Are you an expat in Riyadh, Saudi Arabia with young children? Are you considering a move here and wondering what kind of schooling/nursery options exist for young children? Here is some information on what to expect and a list of some options for preschools in Riyadh.
Who am I?
I am an American mother of three young boys who lived as an expat in Riyadh, Saudi Arabia for 3 years. I also worked in preschools in Riyadh during that time. This post is primarily focused on helping expats that are looking for international style preschools – meaning teachers speak languages other than Arabic. I know there are plenty of good preschools in Riyadh that teach in Arabic that cater mostly to the Saudi population. But that is not my area of experience (sorry!). My friend of mine told me about preschools in brentwood ca and I thought it would be nice to share my experience of preschools here.
What To Expect of Preschools in Riyadh:
Preschools here are different, and they come with pros and cons. My advice is to approach them with an open-mind and not try to find something that is exactly like in your home country.
Schedules & Costs
This comes as a shock to the system if you are used to full day daycare/early development centers with flexible schedules. In terms of school calendars, costs, and flexibility, the preschools here are more similar to a grade school. Most expect full time enrollment (5 days a week). I have only heard of a couple that allow students to come a few days a week.
They also ask for payment by terms – and it’s not cheap for a good school. The schools are usually open about 5 hours a day. And they close for summer vacation and holidays throughout the year. Many that are oriented towards expats are taught in English with a couple having a French section, or a few Indian schools, Locally, you can find many preschools with Arabic spoken and that is something to consider as children learn languages so easily between ages 1-4 years old.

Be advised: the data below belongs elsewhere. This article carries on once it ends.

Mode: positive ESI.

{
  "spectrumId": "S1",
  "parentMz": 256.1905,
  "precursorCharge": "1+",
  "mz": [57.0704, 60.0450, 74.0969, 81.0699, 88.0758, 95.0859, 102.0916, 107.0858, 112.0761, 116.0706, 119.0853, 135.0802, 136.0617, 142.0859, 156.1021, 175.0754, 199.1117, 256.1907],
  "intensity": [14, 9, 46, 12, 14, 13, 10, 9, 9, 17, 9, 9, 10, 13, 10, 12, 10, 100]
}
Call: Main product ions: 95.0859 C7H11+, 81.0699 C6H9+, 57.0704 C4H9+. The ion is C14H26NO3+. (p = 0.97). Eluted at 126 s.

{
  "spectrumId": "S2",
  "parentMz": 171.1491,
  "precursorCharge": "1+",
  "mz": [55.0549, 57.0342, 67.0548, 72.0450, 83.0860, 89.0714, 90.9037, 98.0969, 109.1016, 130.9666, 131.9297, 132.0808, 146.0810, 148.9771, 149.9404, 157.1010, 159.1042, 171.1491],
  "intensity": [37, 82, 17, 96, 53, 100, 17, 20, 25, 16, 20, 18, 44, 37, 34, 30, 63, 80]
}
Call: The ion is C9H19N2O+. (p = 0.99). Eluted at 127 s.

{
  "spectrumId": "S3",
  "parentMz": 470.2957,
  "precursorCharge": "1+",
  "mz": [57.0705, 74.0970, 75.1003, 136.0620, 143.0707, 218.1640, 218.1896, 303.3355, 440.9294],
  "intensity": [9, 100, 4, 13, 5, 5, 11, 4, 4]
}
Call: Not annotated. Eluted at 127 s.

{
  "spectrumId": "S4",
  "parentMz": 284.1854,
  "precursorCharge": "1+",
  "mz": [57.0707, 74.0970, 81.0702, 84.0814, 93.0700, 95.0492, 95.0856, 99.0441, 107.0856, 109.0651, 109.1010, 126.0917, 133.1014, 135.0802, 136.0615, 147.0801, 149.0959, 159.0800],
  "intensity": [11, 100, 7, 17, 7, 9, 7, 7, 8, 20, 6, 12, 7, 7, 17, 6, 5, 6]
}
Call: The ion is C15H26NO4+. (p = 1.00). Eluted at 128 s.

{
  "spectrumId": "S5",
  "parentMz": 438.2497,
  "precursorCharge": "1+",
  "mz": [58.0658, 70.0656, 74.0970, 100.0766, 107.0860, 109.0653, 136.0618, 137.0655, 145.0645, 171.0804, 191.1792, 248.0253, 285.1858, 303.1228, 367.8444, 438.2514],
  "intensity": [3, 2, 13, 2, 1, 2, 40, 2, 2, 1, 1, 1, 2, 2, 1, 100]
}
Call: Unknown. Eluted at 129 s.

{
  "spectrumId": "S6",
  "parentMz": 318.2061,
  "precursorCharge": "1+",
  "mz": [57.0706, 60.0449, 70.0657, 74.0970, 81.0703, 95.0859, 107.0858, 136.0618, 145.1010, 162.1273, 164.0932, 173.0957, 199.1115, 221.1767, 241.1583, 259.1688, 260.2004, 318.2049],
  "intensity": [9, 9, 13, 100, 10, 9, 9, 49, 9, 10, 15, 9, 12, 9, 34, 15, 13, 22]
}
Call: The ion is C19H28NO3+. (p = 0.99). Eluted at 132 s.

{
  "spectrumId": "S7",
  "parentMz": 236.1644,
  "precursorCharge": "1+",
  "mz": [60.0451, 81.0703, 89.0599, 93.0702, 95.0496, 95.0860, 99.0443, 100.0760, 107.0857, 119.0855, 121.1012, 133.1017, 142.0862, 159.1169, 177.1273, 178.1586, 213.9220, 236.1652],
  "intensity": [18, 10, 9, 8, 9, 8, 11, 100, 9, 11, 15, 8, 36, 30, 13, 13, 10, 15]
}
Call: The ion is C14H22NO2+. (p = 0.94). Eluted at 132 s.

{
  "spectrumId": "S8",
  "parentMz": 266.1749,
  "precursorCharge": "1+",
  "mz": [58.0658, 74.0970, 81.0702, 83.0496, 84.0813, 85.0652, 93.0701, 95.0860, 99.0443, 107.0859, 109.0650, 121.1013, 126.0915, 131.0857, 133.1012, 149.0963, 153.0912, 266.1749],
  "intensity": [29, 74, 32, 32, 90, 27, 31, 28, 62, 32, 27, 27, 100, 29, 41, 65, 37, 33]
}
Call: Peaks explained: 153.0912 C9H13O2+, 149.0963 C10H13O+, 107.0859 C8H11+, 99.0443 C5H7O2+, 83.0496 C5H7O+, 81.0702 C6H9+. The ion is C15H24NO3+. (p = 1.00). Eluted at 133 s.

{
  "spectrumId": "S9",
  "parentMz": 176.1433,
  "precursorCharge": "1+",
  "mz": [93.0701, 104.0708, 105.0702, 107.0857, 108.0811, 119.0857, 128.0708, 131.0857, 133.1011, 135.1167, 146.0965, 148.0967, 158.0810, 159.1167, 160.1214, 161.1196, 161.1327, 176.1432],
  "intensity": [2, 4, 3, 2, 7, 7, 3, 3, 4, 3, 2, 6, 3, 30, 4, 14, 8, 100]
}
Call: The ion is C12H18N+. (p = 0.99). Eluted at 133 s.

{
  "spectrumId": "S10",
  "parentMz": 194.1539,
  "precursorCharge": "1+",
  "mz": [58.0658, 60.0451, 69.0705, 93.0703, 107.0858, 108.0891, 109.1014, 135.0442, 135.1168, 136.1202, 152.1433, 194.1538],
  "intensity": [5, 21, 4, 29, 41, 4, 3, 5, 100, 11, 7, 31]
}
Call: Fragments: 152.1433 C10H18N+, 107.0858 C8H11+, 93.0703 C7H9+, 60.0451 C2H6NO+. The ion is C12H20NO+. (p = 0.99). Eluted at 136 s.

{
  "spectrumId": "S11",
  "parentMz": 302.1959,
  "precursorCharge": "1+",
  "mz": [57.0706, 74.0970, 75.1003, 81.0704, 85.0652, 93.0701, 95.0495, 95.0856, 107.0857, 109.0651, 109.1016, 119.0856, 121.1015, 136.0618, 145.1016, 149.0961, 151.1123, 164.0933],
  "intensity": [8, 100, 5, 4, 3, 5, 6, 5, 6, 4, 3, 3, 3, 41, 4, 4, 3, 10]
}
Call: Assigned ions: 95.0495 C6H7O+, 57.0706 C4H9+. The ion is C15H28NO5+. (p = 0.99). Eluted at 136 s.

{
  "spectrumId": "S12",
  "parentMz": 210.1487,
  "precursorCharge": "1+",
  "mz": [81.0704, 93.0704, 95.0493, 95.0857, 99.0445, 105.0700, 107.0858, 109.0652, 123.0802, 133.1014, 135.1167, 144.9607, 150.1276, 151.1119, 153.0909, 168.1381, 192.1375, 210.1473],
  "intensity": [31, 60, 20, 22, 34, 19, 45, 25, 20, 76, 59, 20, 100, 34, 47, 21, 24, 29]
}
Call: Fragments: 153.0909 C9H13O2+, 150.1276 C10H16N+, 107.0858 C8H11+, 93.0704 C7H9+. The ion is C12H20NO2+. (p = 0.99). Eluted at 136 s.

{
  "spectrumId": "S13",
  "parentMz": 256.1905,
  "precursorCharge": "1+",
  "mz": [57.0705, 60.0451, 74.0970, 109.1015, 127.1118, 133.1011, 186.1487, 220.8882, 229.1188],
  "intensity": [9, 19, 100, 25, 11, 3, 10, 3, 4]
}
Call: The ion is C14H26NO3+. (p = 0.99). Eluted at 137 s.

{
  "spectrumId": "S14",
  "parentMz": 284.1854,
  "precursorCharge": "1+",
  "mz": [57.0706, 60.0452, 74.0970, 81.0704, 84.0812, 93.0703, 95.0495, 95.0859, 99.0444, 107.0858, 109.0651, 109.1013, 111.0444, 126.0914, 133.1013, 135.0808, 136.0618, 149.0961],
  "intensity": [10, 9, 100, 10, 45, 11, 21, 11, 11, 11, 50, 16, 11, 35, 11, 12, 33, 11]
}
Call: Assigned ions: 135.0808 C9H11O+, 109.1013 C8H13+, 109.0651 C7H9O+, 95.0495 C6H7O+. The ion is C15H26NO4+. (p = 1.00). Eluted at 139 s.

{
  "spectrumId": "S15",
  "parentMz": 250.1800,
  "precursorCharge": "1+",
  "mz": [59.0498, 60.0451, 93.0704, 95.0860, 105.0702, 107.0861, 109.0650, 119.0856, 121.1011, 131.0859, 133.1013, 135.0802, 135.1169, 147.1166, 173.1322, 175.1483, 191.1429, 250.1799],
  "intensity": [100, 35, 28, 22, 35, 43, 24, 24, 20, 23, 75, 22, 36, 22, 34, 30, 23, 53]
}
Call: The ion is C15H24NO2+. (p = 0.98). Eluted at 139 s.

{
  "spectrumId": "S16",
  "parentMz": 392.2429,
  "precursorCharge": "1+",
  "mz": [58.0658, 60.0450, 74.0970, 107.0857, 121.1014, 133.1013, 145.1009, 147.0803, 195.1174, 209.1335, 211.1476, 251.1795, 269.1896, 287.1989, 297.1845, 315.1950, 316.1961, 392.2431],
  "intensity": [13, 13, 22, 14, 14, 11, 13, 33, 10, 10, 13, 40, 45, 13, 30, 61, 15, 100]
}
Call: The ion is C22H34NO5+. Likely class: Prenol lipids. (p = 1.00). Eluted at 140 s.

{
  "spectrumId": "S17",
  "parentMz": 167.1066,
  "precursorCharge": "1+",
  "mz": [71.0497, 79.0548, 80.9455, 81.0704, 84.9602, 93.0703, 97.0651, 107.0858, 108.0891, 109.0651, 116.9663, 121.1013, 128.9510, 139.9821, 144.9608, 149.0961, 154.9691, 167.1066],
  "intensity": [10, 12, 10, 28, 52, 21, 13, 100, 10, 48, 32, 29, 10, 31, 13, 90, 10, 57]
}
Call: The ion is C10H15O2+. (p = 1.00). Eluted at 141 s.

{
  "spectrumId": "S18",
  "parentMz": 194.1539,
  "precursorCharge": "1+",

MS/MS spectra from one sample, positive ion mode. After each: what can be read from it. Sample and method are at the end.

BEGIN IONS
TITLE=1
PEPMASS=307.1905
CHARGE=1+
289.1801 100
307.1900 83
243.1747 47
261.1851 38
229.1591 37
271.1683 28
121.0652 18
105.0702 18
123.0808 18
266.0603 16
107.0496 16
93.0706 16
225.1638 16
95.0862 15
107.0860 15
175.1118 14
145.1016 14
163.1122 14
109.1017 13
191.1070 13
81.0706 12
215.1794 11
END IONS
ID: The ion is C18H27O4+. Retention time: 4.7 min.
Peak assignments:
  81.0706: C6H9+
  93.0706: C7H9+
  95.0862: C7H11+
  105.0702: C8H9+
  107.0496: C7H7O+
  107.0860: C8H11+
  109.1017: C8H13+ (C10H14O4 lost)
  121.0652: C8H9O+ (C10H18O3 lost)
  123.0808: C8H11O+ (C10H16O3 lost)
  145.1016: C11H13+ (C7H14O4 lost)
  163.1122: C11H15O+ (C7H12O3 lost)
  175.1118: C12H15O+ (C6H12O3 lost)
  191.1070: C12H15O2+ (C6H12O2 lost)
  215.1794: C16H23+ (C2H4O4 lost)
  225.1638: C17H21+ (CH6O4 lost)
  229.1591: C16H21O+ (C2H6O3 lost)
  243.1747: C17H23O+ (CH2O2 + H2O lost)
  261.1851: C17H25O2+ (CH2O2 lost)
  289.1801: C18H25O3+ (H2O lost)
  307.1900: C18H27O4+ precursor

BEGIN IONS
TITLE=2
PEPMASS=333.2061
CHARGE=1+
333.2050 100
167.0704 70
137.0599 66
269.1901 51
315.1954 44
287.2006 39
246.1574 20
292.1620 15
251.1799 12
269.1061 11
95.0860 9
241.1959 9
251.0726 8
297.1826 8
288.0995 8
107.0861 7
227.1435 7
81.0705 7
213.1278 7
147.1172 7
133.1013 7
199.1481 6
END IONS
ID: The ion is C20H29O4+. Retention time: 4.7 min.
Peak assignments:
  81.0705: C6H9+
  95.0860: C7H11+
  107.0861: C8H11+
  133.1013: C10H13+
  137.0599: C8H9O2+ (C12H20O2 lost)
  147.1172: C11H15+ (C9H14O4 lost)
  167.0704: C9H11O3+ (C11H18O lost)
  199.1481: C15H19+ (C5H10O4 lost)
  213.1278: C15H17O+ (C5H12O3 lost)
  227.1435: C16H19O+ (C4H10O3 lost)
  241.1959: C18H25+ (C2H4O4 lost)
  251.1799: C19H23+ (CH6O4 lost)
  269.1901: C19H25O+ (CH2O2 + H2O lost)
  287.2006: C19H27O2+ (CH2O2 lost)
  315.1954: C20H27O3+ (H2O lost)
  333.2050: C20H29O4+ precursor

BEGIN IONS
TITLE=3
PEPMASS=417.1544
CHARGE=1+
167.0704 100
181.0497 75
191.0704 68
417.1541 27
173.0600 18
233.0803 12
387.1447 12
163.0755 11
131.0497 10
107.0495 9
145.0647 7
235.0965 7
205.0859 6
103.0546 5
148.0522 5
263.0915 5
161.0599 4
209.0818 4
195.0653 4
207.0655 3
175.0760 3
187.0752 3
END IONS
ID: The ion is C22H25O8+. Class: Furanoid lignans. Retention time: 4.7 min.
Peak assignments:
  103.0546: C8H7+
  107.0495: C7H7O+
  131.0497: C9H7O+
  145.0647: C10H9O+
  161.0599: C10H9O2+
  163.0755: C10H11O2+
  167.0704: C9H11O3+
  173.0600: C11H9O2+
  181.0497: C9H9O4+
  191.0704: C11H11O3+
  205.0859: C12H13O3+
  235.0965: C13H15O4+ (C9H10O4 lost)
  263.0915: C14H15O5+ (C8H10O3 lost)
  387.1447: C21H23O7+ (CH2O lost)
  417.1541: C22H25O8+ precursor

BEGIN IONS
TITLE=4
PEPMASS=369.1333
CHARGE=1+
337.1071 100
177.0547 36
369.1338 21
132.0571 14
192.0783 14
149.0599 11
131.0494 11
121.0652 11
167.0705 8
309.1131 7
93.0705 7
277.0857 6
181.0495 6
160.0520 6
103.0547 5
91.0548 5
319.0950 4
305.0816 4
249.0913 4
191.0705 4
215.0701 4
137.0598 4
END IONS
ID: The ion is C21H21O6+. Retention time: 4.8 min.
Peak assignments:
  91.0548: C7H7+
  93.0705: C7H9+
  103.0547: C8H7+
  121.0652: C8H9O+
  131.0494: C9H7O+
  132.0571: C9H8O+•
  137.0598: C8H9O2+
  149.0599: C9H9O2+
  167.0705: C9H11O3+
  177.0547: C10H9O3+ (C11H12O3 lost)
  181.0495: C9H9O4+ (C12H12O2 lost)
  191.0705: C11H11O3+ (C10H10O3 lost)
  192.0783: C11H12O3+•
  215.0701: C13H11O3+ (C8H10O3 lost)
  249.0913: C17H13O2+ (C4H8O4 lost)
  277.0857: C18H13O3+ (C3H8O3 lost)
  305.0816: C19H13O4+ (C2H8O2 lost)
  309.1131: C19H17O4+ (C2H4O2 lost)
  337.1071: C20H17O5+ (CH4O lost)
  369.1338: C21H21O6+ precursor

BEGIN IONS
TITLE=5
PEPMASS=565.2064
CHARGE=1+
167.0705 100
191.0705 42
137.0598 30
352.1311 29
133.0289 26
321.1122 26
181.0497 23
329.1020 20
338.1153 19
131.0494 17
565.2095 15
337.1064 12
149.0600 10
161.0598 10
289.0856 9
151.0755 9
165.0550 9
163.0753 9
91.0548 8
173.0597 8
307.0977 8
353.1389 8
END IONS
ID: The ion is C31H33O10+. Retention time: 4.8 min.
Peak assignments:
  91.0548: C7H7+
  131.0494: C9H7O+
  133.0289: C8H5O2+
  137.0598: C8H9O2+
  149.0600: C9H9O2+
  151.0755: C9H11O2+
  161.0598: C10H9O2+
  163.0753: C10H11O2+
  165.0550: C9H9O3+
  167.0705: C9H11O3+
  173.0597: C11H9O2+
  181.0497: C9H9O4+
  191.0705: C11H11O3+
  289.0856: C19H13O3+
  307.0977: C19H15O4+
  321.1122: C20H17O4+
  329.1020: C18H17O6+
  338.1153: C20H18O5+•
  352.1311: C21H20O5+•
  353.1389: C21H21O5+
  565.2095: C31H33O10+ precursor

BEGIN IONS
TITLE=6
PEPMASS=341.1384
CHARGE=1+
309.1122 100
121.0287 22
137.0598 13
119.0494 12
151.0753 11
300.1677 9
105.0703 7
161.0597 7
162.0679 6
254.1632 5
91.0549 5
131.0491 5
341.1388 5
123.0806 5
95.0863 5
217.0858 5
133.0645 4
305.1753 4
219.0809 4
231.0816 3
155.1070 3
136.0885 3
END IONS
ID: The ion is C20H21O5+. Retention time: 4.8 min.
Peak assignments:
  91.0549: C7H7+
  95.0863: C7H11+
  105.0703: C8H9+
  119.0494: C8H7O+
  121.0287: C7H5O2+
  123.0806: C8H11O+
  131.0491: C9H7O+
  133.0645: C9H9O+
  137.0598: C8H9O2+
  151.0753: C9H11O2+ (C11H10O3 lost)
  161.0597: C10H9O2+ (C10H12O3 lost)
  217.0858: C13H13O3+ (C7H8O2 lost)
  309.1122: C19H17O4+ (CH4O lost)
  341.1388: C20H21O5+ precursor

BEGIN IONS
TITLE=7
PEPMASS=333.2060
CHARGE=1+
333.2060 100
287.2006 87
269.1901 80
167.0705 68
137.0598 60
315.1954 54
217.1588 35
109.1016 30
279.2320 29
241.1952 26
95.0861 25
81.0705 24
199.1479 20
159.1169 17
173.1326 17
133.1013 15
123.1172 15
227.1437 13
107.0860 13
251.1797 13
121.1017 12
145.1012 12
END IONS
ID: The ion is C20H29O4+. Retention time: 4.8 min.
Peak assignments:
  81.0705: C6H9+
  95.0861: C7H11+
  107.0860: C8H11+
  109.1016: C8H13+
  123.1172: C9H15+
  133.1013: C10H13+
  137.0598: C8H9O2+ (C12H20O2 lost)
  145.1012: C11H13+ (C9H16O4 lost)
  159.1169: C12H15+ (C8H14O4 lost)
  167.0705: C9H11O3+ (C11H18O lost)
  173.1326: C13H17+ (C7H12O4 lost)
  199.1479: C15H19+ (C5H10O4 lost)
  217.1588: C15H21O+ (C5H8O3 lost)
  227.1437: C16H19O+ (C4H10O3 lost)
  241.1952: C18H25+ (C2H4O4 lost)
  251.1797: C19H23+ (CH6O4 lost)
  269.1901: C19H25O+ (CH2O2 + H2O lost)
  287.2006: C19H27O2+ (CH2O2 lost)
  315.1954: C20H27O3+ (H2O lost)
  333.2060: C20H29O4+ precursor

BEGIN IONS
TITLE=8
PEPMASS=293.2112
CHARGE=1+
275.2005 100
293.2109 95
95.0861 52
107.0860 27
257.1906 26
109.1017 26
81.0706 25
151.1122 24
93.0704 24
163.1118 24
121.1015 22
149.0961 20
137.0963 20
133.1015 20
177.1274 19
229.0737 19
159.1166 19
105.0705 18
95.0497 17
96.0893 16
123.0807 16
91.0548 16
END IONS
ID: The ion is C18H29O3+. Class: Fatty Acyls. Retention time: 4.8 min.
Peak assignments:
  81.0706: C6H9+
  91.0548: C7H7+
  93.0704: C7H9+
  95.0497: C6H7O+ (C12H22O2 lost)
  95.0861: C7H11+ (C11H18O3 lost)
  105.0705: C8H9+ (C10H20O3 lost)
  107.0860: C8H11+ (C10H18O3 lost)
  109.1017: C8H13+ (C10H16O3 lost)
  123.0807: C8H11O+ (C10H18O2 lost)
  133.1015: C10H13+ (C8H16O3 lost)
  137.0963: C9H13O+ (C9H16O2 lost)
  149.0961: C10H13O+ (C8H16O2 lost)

Many preschools are located on compounds as that is where most expats live, but there are some out in town and in the DQ, as well as attached to the main international schools.
Different Styles of Teaching
Depending on what you are used to, you might think they push young children too hard academically and do not allow enough free play and outside play. Or you might think the exact opposite.
What I have realized in my 3 years working at a fantastic preschool is that different cultures and countries treat early childhood education very differently, and opinions are often highly personal and heated. You wouldn’t believe some of the arguments I have seen break out over the subject of preschool!
Many schools take a learn-through-play approach, with the earliest age groups (14 months – 2) having much unstructured play, and then the daily schedule becoming more structured and academic as they get older. There are Montessori style preschools here, British style, and American style.
Take Your Time Looking
By all means look around for different options, and if you don’t feel comfortable with the preschool on your compound or closest to your home, and your Mommy spidy-senses are tingling, then go elsewhere. Also, ask for recommendations, but keep in mind that different parents value different attributes of a school. And the gossip cycle of the expat community here is strong – so don’t too sucked into the complaining and sensationalizing of stories (i.e. a school here that has an issue with one parent can be unfairly tainted for years.)
Be open-minded to different styles of schools and teachers. Sometimes preschools have amazing facilities, but the staff lacks a bit a warmth or experience. Other times you find the opposite. If your child is happy, developing socially, and engaged that is what matters most.
Understand the Limitations
The preschool owners do their best to find qualified teachers or at least native English speakers (for English taught schools) with an aptitude for teaching. This is not easy to do in Riyadh – most of the teachers didn’t move there just to teach preschool – that would be cost prohibitive. They are almost all female “trailing spouses,” here for their husbands’ jobs. They will come and go. They also want their school holidays and summer’s off for travel with their families.